, Volume 23, Issue 1, pp 26-33

Effects of future writing and optimism on health behaviors in HIV-infected women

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Optimists (people who have positive expectations about the future) have been shown to perform more health-promoting behaviors than pessimists. This study attempts to alter individuals’ levels of optimism, and thereby their health behaviors, by having them write about a positive future. HIV-infected women (N =40) on combination therapies were randomly assigned to write about a positive future or assigned to a no-writing control group. Among participants who were low in optimism, the writing intervention led to increased optimism, a trend toward increased self-reported adherence to medications, and decreased distress from medication side effects, compared to controls who did not write. Participants who were high in optimism showed the opposite effects after writing about the future. Results suggest that a future-oriented writing intervention may be a promising technique to increase medication adherence and decrease symptom, distress in pessimistic individuals.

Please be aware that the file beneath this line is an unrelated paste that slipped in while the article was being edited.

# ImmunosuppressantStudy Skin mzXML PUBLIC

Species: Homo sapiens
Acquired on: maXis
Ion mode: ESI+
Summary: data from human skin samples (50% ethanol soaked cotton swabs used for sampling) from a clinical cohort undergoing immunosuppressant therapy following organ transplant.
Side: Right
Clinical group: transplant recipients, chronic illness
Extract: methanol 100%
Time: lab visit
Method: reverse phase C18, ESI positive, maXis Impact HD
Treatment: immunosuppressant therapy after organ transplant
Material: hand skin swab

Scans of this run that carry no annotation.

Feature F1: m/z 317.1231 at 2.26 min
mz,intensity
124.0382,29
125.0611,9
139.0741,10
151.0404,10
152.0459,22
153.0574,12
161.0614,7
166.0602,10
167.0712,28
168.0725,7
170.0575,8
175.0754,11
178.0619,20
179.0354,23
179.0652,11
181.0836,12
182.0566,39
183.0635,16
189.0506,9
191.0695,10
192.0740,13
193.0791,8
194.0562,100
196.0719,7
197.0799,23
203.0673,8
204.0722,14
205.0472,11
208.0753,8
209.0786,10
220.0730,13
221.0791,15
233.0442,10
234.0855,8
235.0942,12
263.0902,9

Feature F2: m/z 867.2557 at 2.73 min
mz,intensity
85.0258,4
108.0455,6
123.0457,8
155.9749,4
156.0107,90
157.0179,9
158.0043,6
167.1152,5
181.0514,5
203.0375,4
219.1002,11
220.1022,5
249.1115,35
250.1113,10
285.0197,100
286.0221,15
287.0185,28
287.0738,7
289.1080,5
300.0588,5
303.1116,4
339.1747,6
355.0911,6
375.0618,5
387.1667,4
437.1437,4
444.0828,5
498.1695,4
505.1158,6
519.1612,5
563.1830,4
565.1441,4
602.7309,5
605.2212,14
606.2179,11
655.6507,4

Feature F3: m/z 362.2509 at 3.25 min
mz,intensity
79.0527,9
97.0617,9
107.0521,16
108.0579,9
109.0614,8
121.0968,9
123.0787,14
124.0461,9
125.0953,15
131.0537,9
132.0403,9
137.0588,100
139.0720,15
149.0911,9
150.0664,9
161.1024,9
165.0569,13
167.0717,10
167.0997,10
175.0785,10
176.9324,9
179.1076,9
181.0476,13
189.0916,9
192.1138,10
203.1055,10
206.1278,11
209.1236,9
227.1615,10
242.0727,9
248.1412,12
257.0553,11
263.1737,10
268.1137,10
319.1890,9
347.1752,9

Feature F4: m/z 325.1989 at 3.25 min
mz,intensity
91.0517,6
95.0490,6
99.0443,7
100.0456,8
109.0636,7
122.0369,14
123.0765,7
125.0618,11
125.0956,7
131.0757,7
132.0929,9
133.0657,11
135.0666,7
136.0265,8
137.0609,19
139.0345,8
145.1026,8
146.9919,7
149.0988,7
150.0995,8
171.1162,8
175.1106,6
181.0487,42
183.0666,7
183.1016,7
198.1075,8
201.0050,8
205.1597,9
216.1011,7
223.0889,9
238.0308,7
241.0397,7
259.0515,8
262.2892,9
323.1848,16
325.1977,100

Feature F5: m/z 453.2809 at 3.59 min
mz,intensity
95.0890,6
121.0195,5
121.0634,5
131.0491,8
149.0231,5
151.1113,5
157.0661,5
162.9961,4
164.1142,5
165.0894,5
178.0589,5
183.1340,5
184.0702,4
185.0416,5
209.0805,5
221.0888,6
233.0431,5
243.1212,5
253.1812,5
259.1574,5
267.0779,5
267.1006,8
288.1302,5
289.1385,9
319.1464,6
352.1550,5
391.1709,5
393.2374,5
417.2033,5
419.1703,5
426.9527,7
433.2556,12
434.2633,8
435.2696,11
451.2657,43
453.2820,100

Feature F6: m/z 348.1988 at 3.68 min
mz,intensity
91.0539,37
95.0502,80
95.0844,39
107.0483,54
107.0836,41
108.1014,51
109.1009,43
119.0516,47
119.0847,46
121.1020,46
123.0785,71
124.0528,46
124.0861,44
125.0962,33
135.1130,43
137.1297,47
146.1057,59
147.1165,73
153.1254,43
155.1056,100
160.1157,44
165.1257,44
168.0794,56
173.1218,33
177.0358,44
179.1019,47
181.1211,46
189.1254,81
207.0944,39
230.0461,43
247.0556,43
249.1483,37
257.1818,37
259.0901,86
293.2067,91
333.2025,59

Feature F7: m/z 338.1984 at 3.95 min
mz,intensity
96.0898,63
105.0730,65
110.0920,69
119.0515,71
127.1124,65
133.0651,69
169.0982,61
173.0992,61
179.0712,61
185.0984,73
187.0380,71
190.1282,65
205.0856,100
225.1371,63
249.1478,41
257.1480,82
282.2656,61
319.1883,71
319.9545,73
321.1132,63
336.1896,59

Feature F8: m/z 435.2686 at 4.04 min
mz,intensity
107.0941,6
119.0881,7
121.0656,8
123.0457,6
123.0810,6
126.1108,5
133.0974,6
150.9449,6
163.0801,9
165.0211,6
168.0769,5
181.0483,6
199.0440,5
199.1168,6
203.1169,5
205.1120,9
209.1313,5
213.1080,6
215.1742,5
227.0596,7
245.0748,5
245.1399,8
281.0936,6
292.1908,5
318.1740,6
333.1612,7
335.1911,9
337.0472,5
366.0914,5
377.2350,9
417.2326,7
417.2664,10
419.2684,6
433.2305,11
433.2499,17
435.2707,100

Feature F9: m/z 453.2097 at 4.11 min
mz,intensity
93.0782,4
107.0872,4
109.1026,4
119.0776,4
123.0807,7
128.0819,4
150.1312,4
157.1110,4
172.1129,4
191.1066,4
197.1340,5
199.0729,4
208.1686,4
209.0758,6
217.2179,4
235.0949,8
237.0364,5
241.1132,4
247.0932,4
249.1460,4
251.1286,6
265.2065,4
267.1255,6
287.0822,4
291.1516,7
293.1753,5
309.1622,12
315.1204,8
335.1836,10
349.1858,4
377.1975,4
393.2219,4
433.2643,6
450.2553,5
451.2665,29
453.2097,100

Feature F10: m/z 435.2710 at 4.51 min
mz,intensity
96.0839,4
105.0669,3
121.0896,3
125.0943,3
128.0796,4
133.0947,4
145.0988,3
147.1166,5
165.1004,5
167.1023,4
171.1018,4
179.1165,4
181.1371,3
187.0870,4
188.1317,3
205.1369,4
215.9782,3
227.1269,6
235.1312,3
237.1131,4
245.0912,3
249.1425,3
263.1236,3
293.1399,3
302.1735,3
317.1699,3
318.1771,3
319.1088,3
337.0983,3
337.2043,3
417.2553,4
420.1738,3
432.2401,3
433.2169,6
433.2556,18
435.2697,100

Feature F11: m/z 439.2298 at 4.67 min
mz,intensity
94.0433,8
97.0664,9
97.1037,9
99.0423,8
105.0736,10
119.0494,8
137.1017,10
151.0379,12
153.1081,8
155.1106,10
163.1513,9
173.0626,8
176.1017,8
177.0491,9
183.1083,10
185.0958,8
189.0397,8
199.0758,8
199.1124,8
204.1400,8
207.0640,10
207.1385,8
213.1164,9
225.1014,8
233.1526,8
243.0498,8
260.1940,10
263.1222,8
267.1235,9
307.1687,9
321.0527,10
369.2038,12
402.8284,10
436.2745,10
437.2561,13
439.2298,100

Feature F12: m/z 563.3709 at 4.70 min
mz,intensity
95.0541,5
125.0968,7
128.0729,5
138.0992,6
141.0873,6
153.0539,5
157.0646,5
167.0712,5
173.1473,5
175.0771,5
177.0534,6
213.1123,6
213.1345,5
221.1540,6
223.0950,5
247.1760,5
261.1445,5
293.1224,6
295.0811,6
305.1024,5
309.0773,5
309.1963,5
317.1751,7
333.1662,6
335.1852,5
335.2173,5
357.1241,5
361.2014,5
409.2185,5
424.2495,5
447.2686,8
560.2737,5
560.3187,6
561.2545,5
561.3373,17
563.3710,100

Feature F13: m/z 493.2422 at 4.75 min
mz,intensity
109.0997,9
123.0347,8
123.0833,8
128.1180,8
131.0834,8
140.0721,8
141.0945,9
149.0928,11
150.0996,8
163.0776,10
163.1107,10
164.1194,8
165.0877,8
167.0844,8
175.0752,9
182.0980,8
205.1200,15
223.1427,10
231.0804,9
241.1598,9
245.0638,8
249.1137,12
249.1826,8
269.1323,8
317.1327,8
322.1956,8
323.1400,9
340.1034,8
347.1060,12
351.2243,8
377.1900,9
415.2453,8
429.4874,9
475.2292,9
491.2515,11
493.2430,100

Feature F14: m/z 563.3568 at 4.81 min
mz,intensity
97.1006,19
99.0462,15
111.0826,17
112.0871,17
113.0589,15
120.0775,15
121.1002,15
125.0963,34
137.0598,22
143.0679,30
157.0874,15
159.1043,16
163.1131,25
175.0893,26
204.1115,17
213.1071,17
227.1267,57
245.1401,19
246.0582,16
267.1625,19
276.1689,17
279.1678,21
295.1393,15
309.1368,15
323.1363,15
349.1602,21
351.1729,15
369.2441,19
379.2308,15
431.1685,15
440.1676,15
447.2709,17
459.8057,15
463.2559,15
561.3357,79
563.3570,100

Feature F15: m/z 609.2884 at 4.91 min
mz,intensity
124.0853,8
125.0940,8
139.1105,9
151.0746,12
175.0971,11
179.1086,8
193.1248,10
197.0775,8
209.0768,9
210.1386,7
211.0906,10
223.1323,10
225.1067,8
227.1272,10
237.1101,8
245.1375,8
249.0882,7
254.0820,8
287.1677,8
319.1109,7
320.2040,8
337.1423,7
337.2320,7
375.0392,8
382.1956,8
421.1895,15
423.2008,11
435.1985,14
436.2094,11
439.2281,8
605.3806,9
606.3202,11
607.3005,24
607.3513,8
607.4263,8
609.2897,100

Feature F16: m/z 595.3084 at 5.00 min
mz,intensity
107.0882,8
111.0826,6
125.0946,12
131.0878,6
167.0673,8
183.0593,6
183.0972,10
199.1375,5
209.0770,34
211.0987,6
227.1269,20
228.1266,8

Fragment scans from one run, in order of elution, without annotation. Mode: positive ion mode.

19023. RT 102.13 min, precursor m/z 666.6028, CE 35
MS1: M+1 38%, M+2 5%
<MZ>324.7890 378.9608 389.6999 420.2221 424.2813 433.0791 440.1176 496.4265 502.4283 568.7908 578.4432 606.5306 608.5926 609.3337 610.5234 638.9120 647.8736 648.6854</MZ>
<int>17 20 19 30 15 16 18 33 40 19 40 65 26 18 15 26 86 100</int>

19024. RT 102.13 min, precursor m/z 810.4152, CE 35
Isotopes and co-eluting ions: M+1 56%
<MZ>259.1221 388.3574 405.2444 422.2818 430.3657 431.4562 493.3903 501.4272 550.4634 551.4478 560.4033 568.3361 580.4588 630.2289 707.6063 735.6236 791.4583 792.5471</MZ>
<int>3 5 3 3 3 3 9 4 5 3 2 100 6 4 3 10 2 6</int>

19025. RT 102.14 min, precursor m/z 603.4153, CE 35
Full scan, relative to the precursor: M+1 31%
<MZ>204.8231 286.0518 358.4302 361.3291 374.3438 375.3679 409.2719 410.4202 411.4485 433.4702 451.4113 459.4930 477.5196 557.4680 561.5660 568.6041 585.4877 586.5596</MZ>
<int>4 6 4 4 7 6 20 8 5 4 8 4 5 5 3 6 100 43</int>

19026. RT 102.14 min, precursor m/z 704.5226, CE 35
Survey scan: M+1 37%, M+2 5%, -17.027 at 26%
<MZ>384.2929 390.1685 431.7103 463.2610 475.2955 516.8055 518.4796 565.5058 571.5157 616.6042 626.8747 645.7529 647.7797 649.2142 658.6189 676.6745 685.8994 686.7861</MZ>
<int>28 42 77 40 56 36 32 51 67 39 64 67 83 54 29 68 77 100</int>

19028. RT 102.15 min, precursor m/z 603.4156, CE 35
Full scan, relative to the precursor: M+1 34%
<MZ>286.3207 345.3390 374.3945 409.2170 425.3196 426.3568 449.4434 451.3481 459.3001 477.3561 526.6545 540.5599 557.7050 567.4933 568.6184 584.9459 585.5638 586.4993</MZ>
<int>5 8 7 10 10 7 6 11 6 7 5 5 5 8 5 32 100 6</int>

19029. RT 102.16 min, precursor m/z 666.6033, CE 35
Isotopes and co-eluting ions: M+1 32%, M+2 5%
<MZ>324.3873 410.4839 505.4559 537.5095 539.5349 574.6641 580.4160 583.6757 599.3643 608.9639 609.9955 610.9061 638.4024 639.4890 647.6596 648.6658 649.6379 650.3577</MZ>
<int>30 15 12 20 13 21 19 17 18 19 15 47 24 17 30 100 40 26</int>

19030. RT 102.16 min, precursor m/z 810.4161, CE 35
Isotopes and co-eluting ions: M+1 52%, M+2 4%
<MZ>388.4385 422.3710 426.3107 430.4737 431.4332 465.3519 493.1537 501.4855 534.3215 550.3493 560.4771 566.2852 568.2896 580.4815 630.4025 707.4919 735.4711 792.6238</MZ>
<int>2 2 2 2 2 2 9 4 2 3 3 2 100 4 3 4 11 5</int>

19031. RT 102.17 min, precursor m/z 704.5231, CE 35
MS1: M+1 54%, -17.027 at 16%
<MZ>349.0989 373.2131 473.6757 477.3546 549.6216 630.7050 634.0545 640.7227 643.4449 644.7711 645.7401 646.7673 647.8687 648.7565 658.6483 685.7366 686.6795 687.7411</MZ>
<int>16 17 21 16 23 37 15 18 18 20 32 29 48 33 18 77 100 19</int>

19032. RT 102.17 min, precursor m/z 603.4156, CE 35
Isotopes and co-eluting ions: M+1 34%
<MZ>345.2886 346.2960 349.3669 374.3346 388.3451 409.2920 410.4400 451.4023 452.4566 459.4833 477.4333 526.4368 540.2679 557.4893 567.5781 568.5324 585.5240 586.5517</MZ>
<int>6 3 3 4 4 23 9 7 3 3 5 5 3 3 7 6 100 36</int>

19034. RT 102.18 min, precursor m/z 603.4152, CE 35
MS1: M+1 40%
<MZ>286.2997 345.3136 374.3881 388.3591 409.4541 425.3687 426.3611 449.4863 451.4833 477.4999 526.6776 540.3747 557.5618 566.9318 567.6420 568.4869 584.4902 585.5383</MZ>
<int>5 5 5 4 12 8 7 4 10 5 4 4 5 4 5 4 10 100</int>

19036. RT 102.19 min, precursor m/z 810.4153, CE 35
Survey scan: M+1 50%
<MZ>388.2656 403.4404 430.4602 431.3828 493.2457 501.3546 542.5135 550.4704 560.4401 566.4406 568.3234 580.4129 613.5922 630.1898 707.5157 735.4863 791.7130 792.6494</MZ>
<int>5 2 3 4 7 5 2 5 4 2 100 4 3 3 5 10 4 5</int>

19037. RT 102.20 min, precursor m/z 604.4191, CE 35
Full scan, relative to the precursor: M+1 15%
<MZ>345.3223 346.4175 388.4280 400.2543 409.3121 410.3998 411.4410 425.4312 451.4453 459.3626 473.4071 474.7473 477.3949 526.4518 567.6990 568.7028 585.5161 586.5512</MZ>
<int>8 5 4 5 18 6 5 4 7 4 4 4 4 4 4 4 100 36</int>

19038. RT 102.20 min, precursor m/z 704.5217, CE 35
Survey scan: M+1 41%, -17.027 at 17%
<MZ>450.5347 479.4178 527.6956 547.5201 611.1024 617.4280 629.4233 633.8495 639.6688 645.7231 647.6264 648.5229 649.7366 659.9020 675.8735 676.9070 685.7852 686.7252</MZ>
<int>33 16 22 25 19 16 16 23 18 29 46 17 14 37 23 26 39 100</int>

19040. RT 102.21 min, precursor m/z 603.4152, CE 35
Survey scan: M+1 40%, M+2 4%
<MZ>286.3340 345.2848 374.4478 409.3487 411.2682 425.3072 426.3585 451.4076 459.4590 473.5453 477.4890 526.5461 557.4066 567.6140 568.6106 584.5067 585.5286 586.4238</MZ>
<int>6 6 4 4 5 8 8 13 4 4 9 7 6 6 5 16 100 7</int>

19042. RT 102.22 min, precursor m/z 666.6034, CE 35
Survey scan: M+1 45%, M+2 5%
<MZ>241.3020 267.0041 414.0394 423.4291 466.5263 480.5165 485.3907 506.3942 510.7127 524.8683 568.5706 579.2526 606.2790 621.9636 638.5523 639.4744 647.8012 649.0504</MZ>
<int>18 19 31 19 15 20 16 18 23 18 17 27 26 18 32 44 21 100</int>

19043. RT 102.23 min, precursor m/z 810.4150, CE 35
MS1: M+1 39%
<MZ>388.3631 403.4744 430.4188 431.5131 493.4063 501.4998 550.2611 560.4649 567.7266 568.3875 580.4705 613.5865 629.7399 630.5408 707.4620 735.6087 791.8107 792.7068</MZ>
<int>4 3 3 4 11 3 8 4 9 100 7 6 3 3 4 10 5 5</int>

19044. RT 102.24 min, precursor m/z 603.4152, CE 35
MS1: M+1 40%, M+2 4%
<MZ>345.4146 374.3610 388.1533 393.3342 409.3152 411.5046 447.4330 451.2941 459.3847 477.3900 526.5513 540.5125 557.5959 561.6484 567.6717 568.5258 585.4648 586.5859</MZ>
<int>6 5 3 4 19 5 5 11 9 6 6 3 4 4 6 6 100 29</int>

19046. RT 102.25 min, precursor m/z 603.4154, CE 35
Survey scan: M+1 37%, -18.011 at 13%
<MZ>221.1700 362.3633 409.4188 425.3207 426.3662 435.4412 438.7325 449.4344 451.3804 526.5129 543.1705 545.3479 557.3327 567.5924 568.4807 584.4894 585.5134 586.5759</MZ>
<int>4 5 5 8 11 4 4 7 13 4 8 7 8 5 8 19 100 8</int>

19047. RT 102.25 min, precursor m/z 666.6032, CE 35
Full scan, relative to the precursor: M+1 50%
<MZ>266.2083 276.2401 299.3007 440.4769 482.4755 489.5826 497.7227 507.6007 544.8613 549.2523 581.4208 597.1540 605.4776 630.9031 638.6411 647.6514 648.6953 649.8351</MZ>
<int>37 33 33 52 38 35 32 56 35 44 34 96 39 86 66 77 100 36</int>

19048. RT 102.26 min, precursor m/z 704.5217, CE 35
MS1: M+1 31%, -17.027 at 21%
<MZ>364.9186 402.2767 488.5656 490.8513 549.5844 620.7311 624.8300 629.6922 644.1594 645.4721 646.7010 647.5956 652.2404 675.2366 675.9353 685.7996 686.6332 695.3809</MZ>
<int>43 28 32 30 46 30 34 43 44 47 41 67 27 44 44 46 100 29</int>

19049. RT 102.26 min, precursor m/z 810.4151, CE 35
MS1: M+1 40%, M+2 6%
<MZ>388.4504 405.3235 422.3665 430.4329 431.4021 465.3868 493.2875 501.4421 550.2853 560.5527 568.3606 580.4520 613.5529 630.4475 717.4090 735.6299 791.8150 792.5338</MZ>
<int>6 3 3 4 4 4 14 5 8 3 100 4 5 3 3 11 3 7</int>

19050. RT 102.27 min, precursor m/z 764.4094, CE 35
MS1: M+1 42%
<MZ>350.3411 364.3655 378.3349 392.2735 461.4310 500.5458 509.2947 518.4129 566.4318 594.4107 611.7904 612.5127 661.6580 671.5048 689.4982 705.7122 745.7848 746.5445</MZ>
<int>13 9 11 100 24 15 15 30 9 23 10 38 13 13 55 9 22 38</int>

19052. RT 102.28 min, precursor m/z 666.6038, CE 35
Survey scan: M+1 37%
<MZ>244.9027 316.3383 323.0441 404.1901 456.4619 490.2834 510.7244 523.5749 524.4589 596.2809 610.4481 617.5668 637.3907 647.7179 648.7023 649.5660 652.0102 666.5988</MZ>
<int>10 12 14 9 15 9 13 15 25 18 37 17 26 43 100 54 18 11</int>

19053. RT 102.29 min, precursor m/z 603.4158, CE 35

Preparation of this article was supported in part by National Institutes of Mental Health training grant MH19127 to Oscar Grusky and a grant from the State of California Universitywide AIDS Research Program to the University of California, Los Angeles AIDS Clinical Care Center (CC97-LA-175).
I acknowledge the helpful contributions of Jenny Guembes, Ike Grusky, Pam Kato, Lyle Brenner, Fran Manushkin, Laura Klein, Kathleen Roberts, Erica Flores, Sonja Lyubomirsky, and Ruben Vidales, as well as the study participants, who shared their lives with us in their journals.